The Rushmore Report: Six Steps to Retire Debt Free

Wondering how you’ll ever be able to retire with your current retirement savings nest egg? Make a plan to retire debt free. When you retire with fewer expenses, you may find that retirement is more affordable – and feasible – than you think. Here are six simple steps you can take now in order to retire debt free. While some of these steps may seem hard, or even impossible, you can do it – one step at a time.

1. Keep your housing costs low.

Whether you opt to own your home or rent, advises that you keep monthly housing expenses (which include the cost of rent/mortgage, plus insurance and taxes) to no more than 28% of your monthly income.

2. Consider shorter-term loans.

When your goal is to retire debt free, financing major purchases like a home or a car with a shorter term loan (like a 36-month car loan or a 15-year mortgage) can help you stay honest about what you can truly afford, while reducing how much you pay to borrow, and for how long.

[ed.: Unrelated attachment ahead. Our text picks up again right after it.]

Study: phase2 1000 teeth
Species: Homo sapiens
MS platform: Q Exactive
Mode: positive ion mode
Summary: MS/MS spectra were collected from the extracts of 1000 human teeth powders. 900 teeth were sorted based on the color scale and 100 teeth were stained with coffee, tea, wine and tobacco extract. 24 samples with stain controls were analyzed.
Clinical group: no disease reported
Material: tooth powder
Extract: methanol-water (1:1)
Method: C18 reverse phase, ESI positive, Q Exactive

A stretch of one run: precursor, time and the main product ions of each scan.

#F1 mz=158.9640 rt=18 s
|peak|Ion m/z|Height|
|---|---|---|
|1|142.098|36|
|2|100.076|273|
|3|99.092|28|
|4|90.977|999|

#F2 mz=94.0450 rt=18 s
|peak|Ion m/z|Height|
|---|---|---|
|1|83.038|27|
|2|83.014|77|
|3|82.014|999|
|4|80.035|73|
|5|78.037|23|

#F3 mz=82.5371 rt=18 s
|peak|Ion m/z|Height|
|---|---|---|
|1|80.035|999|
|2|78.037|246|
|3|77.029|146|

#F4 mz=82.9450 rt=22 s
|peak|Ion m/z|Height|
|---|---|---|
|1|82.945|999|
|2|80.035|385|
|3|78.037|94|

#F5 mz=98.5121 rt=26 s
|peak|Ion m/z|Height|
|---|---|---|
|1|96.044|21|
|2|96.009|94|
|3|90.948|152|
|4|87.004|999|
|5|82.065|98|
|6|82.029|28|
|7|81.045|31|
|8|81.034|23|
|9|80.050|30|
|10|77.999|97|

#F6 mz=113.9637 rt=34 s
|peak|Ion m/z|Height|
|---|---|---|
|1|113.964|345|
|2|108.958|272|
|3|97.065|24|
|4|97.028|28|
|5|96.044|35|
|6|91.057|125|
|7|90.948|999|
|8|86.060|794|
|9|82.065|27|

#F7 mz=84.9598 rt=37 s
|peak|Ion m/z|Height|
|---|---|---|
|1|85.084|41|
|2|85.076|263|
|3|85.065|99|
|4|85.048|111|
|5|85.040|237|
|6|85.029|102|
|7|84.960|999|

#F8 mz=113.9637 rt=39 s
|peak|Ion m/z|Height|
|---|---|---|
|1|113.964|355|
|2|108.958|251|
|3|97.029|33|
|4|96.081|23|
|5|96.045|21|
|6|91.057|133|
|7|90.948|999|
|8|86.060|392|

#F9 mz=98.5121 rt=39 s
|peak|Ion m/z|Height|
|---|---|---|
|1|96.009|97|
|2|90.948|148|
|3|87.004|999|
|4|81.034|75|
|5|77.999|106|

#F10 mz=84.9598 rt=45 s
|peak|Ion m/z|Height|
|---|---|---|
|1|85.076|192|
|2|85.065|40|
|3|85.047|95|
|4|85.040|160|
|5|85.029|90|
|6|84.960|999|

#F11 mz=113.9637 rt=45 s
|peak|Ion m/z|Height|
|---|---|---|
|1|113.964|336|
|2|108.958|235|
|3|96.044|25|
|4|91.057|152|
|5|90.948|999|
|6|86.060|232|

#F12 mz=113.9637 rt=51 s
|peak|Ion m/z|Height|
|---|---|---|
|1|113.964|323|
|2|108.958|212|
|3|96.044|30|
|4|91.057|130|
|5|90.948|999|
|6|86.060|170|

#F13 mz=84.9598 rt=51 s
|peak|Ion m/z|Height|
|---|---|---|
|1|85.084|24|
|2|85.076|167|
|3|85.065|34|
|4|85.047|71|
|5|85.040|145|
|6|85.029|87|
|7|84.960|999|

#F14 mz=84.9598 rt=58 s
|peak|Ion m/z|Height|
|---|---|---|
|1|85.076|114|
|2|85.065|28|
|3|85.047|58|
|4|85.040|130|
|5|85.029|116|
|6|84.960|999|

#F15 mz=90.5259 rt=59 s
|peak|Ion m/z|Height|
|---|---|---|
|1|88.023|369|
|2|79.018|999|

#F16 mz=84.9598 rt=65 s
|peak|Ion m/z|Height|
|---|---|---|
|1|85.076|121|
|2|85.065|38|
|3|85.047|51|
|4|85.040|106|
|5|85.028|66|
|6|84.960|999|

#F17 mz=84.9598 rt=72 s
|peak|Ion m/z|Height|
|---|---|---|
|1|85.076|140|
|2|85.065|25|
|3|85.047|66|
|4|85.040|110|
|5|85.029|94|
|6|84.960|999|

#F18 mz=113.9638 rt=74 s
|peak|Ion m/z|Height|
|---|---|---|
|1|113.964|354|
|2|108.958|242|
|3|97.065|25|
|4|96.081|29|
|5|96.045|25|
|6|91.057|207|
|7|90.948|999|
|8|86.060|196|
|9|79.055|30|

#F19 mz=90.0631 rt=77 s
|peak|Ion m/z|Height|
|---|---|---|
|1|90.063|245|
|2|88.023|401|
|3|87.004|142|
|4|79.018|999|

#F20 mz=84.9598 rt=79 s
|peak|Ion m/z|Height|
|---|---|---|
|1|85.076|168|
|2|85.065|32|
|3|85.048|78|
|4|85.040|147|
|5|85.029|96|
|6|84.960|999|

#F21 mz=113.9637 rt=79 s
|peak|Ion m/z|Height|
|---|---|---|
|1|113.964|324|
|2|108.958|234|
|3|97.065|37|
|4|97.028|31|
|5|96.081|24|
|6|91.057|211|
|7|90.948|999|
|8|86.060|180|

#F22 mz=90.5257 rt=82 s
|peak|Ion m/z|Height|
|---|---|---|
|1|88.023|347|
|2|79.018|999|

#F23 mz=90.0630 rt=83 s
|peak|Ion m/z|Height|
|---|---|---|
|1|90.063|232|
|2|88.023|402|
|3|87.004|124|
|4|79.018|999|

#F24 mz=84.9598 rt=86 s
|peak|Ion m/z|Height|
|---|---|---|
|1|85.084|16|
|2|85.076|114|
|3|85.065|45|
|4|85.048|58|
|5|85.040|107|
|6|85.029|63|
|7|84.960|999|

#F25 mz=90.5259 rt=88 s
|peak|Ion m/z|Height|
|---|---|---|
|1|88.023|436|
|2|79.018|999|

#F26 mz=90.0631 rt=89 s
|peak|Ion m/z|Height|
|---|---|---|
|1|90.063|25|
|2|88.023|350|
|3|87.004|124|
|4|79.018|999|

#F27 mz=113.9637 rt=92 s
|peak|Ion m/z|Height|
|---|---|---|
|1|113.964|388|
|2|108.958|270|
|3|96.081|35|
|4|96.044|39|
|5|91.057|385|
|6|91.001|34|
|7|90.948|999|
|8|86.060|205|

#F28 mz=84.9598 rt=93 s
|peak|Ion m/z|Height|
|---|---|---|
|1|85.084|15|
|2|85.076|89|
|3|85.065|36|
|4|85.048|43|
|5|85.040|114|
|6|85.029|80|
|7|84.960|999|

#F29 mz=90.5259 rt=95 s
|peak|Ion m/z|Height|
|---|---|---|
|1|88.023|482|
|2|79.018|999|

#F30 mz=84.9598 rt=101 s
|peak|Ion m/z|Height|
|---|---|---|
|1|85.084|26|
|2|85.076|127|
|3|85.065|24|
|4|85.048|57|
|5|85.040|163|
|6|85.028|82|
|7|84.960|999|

3. Eliminate credit card debt as soon as possible.

According to, paying off your credit card debt is one of the best investments you can make, especially when your goal is to retire debt free. As you decrease your credit card balances, you’ll have increased cash flow that you can use to aggressively pay off other debts – which may include your home mortgage

4. Never co-sign.

If your name is listed on any credit account or loan as an official co-signer, it’s legally considered your debt – even if you didn’t make the purchases required to create it. If you want to retire debt free, don’t put your name on any debt you don’t have complete ownership of.

5. Set tangible goals.

You may know you want to retire debt free. But how exactly will you get there? Form an action plan for how much you’ll need to save in order to slowly pay down your debts each month.

6. Resist lifestyle inflation.

As you become debt free, you’ll have more spendable income. Ironically, that can reduce the pressure to budget carefully and cause you to spend more freely than you did when you had less cash. Give purpose to your new budget, and stay on track.

About the Author

This article was written by Discover, a popular credit card service in America.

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